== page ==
“Hands up,” said one of the men behind me.
I put my hands up.
“Now get up.”
It was a bit awkward, but I got to my feet while keeping my hands raised.
“All right,” said the man, turning me around.
Both mercenaries had crew cuts, neck tattoos, square jaws and big machine guns. And they both looked at me with mild disgust. While one of them kept his gun aimed at my face, the other frisked me. He tossed aside my handgun, and then tried to yank the plastic bag from my neck. The plastic was stronger than his effort, and he just ended up yanking my head painfully downward. He looked at me, annoyed, and then checked the contents of the bag.
“Forget it,” he said. He gripped his machine gun with one hand and thrust me toward the front door with the other. “Move. Out the back.”
More than the fear, I remember an awful sense of abandonment. Not by my friends, I should be clear, but by the two men driving me toward what I assumed was my execution. I would have given almost anything for even a hint of sympathy right then, but I received none, just the occasional shove in the back. I don’t blame those guys, but their callousness had me feeling like a cooked duck hanging in the window of a Chinese restaurant—plucked and wrinkled and on display for all the world to see and laugh at.
I don’t eat duck anymore.
In the backyard, marching to my doom through the lingering smoke of battle, I was flooded at once by the most horrid regret and the most grateful comfort—I was no longer alone. Toward the back of the yard, standing in a tight group guarded by two mercenaries, were a Rory, Budgie, Nils and Old Nils. They were disarmed, Old Nils was without his black cloak, and Nils no longer had his jetpack. Budgie and the Nilses dropped their shoulders in disappointment at my capture. (They all thought I had got away. Apparently, the two special forces guys had been going back and forward around the house for twenty minutes trying to find me. I think they must have just missed me while I was in the basement and the tunnel and the tepee, like some Laurel and Hardy routine.) The Rory saw the torment on my face and turned to show me the squeaky-clean back of his head—no bloody handprint, he was the real Rory. Thank God.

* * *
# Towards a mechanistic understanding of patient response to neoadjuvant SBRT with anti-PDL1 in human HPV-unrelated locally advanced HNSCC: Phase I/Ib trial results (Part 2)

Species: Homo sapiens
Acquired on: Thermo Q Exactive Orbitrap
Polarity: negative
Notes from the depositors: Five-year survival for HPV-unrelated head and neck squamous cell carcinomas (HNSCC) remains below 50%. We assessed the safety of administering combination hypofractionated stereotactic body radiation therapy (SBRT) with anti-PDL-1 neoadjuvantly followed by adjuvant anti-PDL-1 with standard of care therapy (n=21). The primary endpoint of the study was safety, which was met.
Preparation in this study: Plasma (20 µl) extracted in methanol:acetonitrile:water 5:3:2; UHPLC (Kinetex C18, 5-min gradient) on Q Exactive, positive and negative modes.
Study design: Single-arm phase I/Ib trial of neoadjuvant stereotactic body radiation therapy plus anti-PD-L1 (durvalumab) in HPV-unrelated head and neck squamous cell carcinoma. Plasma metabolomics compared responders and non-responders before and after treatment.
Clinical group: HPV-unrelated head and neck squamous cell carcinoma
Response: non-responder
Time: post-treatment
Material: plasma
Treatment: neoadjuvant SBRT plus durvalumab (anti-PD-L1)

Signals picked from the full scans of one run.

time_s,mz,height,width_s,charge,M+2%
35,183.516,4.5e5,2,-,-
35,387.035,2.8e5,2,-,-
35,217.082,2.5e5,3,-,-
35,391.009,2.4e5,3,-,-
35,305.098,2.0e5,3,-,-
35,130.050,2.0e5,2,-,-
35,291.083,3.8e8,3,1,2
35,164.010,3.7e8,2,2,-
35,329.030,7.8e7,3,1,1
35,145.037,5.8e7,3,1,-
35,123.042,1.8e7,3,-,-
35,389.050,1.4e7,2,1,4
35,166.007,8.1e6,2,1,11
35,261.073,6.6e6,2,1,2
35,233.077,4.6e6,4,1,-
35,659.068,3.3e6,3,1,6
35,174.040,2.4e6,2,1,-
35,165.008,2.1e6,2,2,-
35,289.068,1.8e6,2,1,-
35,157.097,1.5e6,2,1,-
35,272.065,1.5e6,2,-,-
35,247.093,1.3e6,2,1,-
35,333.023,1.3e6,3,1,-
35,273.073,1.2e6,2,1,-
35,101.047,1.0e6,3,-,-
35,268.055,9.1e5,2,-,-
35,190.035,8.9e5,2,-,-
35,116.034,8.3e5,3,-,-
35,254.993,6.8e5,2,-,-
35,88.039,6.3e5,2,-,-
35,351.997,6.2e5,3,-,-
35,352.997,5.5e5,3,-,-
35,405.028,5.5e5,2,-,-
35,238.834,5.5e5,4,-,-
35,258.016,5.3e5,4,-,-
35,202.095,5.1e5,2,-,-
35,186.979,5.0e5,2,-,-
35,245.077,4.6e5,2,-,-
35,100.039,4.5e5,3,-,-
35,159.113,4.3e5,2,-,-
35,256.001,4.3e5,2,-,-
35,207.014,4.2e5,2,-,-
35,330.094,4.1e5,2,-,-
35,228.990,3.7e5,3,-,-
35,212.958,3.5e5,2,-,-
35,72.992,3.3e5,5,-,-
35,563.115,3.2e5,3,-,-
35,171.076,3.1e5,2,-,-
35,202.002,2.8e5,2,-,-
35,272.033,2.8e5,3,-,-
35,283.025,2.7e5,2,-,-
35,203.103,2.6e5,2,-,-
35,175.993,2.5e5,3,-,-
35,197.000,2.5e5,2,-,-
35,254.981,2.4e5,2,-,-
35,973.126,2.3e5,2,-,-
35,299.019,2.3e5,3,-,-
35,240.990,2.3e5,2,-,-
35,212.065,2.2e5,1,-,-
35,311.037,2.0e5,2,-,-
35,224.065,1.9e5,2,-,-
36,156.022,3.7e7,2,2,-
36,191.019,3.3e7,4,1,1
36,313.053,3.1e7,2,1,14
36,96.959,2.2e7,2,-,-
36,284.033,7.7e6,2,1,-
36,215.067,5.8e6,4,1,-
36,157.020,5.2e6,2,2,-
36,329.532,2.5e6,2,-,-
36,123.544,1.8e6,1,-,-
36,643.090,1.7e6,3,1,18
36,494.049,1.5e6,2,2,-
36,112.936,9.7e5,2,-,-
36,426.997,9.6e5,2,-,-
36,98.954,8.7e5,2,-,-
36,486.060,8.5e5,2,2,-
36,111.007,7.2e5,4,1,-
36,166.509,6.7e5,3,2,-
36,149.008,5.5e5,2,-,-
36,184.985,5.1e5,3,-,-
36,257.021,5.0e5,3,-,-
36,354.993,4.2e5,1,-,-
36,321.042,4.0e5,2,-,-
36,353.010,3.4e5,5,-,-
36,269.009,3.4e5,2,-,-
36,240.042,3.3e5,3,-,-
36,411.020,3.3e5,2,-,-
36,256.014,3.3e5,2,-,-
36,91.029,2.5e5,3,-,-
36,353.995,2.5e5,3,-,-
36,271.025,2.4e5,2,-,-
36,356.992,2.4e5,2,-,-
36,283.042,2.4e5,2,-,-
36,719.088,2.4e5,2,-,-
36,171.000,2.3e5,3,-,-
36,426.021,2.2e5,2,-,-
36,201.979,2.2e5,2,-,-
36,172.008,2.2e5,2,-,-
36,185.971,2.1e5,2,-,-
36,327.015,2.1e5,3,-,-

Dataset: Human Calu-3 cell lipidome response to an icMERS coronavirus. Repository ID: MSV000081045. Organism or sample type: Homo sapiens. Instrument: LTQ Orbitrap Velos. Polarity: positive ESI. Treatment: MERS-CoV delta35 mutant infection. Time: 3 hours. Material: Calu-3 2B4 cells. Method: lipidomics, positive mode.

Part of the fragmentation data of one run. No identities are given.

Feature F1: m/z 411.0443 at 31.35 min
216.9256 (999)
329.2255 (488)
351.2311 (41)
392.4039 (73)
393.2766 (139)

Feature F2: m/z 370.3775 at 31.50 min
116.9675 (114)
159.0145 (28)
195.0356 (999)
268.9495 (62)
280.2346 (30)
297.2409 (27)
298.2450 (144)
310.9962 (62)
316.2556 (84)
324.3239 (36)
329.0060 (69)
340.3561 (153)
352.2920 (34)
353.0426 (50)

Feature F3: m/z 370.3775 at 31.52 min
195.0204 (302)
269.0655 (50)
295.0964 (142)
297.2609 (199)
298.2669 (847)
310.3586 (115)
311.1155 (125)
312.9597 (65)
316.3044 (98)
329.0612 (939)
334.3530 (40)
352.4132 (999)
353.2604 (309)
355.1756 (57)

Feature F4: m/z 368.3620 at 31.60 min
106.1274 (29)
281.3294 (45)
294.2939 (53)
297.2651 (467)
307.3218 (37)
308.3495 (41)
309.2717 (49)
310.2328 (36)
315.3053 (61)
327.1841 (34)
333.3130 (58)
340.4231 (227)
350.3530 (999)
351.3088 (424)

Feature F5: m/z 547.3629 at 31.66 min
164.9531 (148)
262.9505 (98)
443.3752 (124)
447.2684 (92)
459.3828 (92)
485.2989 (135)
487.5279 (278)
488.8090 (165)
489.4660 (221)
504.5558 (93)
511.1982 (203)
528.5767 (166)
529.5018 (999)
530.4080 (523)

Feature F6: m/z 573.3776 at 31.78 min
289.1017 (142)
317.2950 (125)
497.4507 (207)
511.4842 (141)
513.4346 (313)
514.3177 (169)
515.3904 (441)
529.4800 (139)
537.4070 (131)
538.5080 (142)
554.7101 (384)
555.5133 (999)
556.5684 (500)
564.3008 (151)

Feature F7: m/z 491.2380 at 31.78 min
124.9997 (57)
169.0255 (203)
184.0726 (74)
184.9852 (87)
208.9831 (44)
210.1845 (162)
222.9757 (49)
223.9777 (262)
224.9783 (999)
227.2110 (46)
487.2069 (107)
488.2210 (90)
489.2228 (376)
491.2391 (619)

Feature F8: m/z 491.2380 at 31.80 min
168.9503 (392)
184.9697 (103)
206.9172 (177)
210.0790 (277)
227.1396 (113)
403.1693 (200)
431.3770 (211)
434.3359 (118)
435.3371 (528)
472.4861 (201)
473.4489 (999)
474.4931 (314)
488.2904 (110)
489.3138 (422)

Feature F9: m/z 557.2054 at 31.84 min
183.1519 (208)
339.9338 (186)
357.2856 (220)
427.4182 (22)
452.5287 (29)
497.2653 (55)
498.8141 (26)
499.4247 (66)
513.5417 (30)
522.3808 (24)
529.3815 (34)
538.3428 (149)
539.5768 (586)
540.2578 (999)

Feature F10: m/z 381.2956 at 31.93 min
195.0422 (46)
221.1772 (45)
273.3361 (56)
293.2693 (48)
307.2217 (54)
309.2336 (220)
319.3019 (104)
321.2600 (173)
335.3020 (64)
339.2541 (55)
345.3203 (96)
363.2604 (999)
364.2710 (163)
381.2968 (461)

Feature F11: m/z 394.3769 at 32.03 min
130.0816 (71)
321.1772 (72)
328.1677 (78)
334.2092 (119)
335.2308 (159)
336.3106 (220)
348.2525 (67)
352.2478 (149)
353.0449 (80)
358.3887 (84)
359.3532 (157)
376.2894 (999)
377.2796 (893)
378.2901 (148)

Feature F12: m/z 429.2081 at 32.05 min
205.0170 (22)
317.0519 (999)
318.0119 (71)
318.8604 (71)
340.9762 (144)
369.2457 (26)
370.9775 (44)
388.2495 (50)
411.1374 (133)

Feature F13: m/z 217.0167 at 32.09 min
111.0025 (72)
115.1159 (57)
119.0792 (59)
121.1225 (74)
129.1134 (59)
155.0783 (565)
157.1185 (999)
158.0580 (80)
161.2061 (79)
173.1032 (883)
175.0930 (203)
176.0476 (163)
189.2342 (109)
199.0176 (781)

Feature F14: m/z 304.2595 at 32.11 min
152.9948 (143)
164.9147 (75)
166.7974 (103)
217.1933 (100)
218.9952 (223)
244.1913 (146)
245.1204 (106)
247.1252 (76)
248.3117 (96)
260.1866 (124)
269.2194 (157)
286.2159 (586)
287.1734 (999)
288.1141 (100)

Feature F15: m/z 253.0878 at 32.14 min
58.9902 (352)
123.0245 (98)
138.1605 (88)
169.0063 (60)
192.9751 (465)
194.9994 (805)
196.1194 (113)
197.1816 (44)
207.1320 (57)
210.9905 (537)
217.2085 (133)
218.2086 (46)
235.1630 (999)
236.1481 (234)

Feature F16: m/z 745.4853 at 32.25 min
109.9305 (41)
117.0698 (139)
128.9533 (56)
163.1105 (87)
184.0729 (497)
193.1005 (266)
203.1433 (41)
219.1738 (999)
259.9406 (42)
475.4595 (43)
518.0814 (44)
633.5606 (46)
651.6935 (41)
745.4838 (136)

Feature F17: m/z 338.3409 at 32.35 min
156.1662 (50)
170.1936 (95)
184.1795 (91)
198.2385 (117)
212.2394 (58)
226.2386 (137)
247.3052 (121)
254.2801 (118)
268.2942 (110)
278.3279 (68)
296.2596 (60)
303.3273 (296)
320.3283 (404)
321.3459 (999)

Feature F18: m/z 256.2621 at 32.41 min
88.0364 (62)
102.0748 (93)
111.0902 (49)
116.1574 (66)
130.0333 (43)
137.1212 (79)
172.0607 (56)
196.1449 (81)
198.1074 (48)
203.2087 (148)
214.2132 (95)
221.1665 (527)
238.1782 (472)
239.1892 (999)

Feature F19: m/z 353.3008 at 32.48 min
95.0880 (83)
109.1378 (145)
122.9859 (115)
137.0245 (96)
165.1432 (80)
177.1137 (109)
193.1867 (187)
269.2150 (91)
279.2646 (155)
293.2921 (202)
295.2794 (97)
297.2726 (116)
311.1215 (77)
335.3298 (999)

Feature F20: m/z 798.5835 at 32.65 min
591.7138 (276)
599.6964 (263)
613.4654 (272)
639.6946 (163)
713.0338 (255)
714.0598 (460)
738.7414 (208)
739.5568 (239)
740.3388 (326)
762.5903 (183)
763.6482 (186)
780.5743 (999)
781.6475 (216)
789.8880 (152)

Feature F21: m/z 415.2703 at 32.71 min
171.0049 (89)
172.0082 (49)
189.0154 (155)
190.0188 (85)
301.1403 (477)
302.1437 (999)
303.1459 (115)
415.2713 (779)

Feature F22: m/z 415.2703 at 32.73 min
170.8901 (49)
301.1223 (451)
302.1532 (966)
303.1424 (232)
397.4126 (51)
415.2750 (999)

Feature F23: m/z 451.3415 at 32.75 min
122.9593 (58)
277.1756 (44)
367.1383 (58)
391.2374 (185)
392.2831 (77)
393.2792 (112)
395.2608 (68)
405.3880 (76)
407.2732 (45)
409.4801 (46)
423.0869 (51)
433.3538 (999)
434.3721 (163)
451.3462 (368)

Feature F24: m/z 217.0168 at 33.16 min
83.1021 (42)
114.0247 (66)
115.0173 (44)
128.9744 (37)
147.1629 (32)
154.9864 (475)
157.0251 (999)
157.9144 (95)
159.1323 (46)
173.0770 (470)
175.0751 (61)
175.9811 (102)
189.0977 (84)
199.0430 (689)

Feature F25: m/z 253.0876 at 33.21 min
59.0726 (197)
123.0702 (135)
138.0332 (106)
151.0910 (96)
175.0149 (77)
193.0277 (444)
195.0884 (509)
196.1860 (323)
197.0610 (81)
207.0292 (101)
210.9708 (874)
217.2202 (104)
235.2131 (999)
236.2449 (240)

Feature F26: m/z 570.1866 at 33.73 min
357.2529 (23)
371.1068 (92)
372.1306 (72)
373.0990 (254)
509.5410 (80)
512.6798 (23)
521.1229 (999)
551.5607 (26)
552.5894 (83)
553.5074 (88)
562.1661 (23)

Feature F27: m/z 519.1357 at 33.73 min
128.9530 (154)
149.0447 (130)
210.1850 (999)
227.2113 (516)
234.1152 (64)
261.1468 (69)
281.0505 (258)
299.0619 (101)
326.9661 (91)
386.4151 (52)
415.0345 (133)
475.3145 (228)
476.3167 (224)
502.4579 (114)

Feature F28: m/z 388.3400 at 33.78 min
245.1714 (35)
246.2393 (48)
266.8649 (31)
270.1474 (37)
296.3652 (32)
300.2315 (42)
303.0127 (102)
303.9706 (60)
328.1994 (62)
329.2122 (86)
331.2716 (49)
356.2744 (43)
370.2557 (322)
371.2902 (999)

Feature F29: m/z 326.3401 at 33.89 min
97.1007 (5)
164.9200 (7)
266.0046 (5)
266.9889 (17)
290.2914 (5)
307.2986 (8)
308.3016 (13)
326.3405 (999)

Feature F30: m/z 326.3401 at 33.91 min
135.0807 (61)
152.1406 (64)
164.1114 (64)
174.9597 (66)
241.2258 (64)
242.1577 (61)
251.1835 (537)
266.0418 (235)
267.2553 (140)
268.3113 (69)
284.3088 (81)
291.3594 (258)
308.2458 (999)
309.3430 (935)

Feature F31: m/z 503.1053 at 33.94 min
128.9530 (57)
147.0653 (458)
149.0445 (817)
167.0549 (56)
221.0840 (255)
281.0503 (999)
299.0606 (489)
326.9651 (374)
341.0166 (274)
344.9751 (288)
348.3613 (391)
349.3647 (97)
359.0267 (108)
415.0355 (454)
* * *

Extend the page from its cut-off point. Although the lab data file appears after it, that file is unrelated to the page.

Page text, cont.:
The armed men pushed me into the group then stepped back.
“Miles, you all right mate?” said Budgie. He had a bandage over one eye.
For a few seconds I could not speak. I felt I would cry again. “What… What happened?” I said finally.
Old Nils shook his head apologetically. “There were too many of them.”
I looked at Rory. He was devastated.
“The clone?” I asked.
Rory lowered his head.
Old Nils answered for him. “He didn’t make it. Fought like a damn Spartan, killed them left and right, but… his body didn’t hold out. The cheese in his arm melted and it fell right off. Poor bastard couldn’t hold his gun. He got shot trying to retreat up the hill.
Rory interrupted me with a glare. He didn’t want me to ask about LaShawn. He didn’t want to tip off Jimmy O’Shea’s men. I nodded. If LaShawn made it out, then that was something, a small victory amid a gallant but catastrophic defeat.